The Philippine Navy (PN) plans to construct the base of its proposed submarine arm inside the facility of the cash-strapped Hanjin Heavy Industries and Construction (HHIC-Phils) in Subic Bay, Zambales.
Vice Admiral Robert Empedrad, PN flag-officer-in-command, made this remark when asked on possible locations that can house the Navy’s submarines once the acquisition of these vessels goes into high gear.
“Once there’s a contract, the buyout is completed, then we will (use part of the site of) Hanjin to provide housing for our submarines. We can construct finger pier(s) for our submarines (to tie-up) and the (depth of) water there (is sufficient) to accommodate our submarines,” Empedrad said in Filipino.
The PN is looking to acquire two diesel-electric submarine units as part of its efforts to modernize its fleet.
The Scorpene, which is being constructed by French defense manufacturer, Naval Group, is said to be high on the list of preferred submarine platforms of the country and was evaluated by naval and defense officials last year.
“We will also develop Sangley Point (in Cavite City) for alternate housing of our submarines,” the PN chief added.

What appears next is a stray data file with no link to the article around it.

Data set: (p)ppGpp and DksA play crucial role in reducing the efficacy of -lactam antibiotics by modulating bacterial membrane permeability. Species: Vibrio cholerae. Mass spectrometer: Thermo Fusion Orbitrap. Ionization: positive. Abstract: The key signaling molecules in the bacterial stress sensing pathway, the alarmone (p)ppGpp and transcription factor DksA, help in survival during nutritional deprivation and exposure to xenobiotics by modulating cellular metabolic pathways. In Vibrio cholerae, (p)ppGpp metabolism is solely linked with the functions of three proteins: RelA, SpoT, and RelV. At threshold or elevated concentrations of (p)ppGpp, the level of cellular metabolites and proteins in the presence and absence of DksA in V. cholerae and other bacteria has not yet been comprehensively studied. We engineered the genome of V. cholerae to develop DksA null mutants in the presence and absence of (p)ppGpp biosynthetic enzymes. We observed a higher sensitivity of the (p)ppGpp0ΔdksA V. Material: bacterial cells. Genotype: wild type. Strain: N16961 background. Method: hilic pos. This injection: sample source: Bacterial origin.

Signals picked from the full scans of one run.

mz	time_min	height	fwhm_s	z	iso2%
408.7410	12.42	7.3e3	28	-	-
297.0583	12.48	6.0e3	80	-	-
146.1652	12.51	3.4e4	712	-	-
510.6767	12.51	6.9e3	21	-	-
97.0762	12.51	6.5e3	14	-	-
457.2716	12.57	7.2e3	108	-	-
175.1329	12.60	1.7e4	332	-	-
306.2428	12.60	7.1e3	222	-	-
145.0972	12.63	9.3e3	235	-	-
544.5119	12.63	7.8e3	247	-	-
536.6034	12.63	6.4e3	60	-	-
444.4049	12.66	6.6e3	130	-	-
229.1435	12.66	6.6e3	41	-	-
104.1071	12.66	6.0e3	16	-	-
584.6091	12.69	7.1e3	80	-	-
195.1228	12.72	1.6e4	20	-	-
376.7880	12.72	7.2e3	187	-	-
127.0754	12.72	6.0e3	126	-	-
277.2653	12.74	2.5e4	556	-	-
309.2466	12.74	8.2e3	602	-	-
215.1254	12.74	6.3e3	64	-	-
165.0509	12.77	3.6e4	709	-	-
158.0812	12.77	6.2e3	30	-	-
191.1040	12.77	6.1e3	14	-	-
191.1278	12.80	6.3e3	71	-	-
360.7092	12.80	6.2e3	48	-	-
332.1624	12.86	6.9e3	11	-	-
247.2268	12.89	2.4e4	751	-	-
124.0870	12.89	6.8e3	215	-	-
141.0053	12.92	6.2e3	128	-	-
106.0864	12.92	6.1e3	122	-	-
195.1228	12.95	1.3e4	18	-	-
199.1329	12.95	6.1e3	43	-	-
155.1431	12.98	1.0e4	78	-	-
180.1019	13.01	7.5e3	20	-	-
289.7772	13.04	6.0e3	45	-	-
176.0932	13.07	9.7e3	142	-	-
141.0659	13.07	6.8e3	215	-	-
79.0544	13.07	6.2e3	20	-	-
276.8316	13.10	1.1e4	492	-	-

Earlier, Defense Secretary Delfin Lorenzana said the government could use the Hanjin facilities to house and repair large Philippine Navy ships while waiting for interested parties or partners from the shipbuilding sector.
HHIC-Phils earlier revealed that it has a total of USD1.3 billion outstanding loans — USD400 million from Philippine banks and USD900 million from South Korean lenders.
The Subic Bay Metropolitan Authority (SBMA) said HHIC-Phil filed on Jan. 8, 2019, a petition at the Regional Trial Court in Olongapo City “to initiate voluntary rehabilitation under Republic Act 10142, otherwise known as An Act Providing for the Rehabilitation or Liquidation of Financially Distressed Enterprises and Individuals”.
The shipbuilder has sought help from the government to find investors that can take over the operation of its shipyard in Subic, as well as to help its employees, who have taken the brunt of the company’s financial woes.
In December 2018, the company laid off more than 7,000 workers. PNA.GOV.PH